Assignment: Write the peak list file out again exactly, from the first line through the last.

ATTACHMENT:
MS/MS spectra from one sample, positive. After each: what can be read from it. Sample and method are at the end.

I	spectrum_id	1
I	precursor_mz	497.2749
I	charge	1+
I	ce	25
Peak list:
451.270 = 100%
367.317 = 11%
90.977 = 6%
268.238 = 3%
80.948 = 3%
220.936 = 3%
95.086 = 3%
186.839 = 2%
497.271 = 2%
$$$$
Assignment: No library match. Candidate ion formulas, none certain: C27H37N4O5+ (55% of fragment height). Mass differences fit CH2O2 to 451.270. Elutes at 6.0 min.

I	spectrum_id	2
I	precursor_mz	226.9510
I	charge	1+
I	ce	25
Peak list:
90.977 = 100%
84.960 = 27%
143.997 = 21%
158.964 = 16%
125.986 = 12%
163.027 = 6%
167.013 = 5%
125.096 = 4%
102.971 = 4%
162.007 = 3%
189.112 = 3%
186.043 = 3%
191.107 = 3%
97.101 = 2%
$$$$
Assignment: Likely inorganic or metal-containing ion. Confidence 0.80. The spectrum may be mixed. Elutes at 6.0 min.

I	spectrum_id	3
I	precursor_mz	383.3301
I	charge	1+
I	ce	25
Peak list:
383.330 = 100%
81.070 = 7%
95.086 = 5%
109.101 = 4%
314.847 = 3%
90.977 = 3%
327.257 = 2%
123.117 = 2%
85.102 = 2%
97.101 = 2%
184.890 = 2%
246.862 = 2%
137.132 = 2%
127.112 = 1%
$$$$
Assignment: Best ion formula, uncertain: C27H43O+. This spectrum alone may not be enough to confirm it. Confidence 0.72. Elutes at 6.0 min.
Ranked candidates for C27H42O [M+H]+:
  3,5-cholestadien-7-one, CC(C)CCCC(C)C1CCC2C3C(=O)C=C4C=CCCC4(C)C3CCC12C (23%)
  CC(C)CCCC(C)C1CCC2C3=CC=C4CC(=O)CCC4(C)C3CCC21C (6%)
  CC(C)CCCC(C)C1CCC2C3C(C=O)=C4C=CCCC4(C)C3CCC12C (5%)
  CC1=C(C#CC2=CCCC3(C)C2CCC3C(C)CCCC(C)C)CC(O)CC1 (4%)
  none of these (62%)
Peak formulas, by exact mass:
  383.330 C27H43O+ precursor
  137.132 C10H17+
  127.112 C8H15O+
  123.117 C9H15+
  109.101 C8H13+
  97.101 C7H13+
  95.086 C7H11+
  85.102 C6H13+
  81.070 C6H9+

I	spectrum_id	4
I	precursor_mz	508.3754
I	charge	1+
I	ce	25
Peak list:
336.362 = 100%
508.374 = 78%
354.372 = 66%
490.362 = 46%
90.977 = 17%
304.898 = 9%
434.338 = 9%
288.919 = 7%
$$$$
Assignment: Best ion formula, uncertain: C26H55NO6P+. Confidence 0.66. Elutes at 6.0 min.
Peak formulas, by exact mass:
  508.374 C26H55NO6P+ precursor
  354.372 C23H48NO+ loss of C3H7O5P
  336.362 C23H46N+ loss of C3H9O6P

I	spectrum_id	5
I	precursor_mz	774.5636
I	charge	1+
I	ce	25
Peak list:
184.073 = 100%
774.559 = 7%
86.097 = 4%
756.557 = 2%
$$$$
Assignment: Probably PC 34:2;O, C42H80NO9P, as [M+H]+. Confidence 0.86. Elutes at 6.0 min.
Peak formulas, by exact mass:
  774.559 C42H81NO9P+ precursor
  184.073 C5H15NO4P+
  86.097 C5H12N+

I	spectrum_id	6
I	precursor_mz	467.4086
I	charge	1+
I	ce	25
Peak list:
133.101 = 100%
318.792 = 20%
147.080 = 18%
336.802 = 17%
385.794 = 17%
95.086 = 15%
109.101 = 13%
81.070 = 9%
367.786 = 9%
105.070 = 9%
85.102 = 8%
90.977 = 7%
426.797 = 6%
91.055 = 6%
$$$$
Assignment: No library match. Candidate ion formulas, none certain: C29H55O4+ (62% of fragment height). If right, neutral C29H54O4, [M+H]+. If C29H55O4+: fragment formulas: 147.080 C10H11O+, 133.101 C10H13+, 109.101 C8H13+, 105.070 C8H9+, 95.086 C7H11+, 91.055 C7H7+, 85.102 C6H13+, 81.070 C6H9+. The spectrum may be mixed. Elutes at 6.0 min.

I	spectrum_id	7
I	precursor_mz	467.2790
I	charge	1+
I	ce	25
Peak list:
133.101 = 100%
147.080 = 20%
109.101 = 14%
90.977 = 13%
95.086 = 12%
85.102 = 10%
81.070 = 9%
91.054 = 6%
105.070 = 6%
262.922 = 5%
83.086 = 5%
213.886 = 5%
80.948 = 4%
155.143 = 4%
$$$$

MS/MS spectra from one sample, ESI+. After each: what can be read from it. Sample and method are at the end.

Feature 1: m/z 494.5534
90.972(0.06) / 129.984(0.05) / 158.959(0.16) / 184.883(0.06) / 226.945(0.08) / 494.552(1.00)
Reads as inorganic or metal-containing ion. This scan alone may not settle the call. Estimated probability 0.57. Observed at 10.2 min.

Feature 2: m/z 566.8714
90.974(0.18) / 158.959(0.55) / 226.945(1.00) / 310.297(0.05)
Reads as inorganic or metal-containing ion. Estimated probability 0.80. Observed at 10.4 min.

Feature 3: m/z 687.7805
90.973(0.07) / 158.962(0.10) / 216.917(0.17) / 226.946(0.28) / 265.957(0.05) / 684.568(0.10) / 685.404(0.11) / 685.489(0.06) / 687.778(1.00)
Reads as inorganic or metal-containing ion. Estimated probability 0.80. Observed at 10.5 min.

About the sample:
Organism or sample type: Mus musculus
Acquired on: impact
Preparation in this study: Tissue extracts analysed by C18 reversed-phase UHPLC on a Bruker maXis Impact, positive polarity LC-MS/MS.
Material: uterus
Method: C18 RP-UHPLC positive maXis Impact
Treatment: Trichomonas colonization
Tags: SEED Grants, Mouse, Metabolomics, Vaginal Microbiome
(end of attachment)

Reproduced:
MS/MS spectra from one sample, positive. After each: what can be read from it. Sample and method are at the end.

I	spectrum_id	1
I	precursor_mz	497.2749
I	charge	1+
I	ce	25
Peak list:
451.270 = 100%
367.317 = 11%
90.977 = 6%
268.238 = 3%
80.948 = 3%
220.936 = 3%
95.086 = 3%
186.839 = 2%
497.271 = 2%
$$$$
Assignment: No library match. Candidate ion formulas, none certain: C27H37N4O5+ (55% of fragment height). Mass differences fit CH2O2 to 451.270. Elutes at 6.0 min.

I	spectrum_id	2
I	precursor_mz	226.9510
I	charge	1+
I	ce	25
Peak list:
90.977 = 100%
84.960 = 27%
143.997 = 21%
158.964 = 16%
125.986 = 12%
163.027 = 6%
167.013 = 5%
125.096 = 4%
102.971 = 4%
162.007 = 3%
189.112 = 3%
186.043 = 3%
191.107 = 3%
97.101 = 2%
$$$$
Assignment: Likely inorganic or metal-containing ion. Confidence 0.80. The spectrum may be mixed. Elutes at 6.0 min.

I	spectrum_id	3
I	precursor_mz	383.3301
I	charge	1+
I	ce	25
Peak list:
383.330 = 100%
81.070 = 7%
95.086 = 5%
109.101 = 4%
314.847 = 3%
90.977 = 3%
327.257 = 2%
123.117 = 2%
85.102 = 2%
97.101 = 2%
184.890 = 2%
246.862 = 2%
137.132 = 2%
127.112 = 1%
$$$$
Assignment: Best ion formula, uncertain: C27H43O+. This spectrum alone may not be enough to confirm it. Confidence 0.72. Elutes at 6.0 min.
Ranked candidates for C27H42O [M+H]+:
  3,5-cholestadien-7-one, CC(C)CCCC(C)C1CCC2C3C(=O)C=C4C=CCCC4(C)C3CCC12C (23%)
  CC(C)CCCC(C)C1CCC2C3=CC=C4CC(=O)CCC4(C)C3CCC21C (6%)
  CC(C)CCCC(C)C1CCC2C3C(C=O)=C4C=CCCC4(C)C3CCC12C (5%)
  CC1=C(C#CC2=CCCC3(C)C2CCC3C(C)CCCC(C)C)CC(O)CC1 (4%)
  none of these (62%)
Peak formulas, by exact mass:
  383.330 C27H43O+ precursor
  137.132 C10H17+
  127.112 C8H15O+
  123.117 C9H15+
  109.101 C8H13+
  97.101 C7H13+
  95.086 C7H11+
  85.102 C6H13+
  81.070 C6H9+

I	spectrum_id	4
I	precursor_mz	508.3754
I	charge	1+
I	ce	25
Peak list:
336.362 = 100%
508.374 = 78%
354.372 = 66%
490.362 = 46%
90.977 = 17%
304.898 = 9%
434.338 = 9%
288.919 = 7%
$$$$
Assignment: Best ion formula, uncertain: C26H55NO6P+. Confidence 0.66. Elutes at 6.0 min.
Peak formulas, by exact mass:
  508.374 C26H55NO6P+ precursor
  354.372 C23H48NO+ loss of C3H7O5P
  336.362 C23H46N+ loss of C3H9O6P

I	spectrum_id	5
I	precursor_mz	774.5636
I	charge	1+
I	ce	25
Peak list:
184.073 = 100%
774.559 = 7%
86.097 = 4%
756.557 = 2%
$$$$
Assignment: Probably PC 34:2;O, C42H80NO9P, as [M+H]+. Confidence 0.86. Elutes at 6.0 min.
Peak formulas, by exact mass:
  774.559 C42H81NO9P+ precursor
  184.073 C5H15NO4P+
  86.097 C5H12N+

I	spectrum_id	6
I	precursor_mz	467.4086
I	charge	1+
I	ce	25
Peak list:
133.101 = 100%
318.792 = 20%
147.080 = 18%
336.802 = 17%
385.794 = 17%
95.086 = 15%
109.101 = 13%
81.070 = 9%
367.786 = 9%
105.070 = 9%
85.102 = 8%
90.977 = 7%
426.797 = 6%
91.055 = 6%
$$$$
Assignment: No library match. Candidate ion formulas, none certain: C29H55O4+ (62% of fragment height). If right, neutral C29H54O4, [M+H]+. If C29H55O4+: fragment formulas: 147.080 C10H11O+, 133.101 C10H13+, 109.101 C8H13+, 105.070 C8H9+, 95.086 C7H11+, 91.055 C7H7+, 85.102 C6H13+, 81.070 C6H9+. The spectrum may be mixed. Elutes at 6.0 min.

I	spectrum_id	7
I	precursor_mz	467.2790
I	charge	1+
I	ce	25
Peak list:
133.101 = 100%
147.080 = 20%
109.101 = 14%
90.977 = 13%
95.086 = 12%
85.102 = 10%
81.070 = 9%
91.054 = 6%
105.070 = 6%
262.922 = 5%
83.086 = 5%
213.886 = 5%
80.948 = 4%
155.143 = 4%
$$$$

MS/MS spectra from one sample, ESI+. After each: what can be read from it. Sample and method are at the end.

Feature 1: m/z 494.5534
90.972(0.06) / 129.984(0.05) / 158.959(0.16) / 184.883(0.06) / 226.945(0.08) / 494.552(1.00)
Reads as inorganic or metal-containing ion. This scan alone may not settle the call. Estimated probability 0.57. Observed at 10.2 min.

Feature 2: m/z 566.8714
90.974(0.18) / 158.959(0.55) / 226.945(1.00) / 310.297(0.05)
Reads as inorganic or metal-containing ion. Estimated probability 0.80. Observed at 10.4 min.

Feature 3: m/z 687.7805
90.973(0.07) / 158.962(0.10) / 216.917(0.17) / 226.946(0.28) / 265.957(0.05) / 684.568(0.10) / 685.404(0.11) / 685.489(0.06) / 687.778(1.00)
Reads as inorganic or metal-containing ion. Estimated probability 0.80. Observed at 10.5 min.

About the sample:
Organism or sample type: Mus musculus
Acquired on: impact
Preparation in this study: Tissue extracts analysed by C18 reversed-phase UHPLC on a Bruker maXis Impact, positive polarity LC-MS/MS.
Material: uterus
Method: C18 RP-UHPLC positive maXis Impact
Treatment: Trichomonas colonization
Tags: SEED Grants, Mouse, Metabolomics, Vaginal Microbiome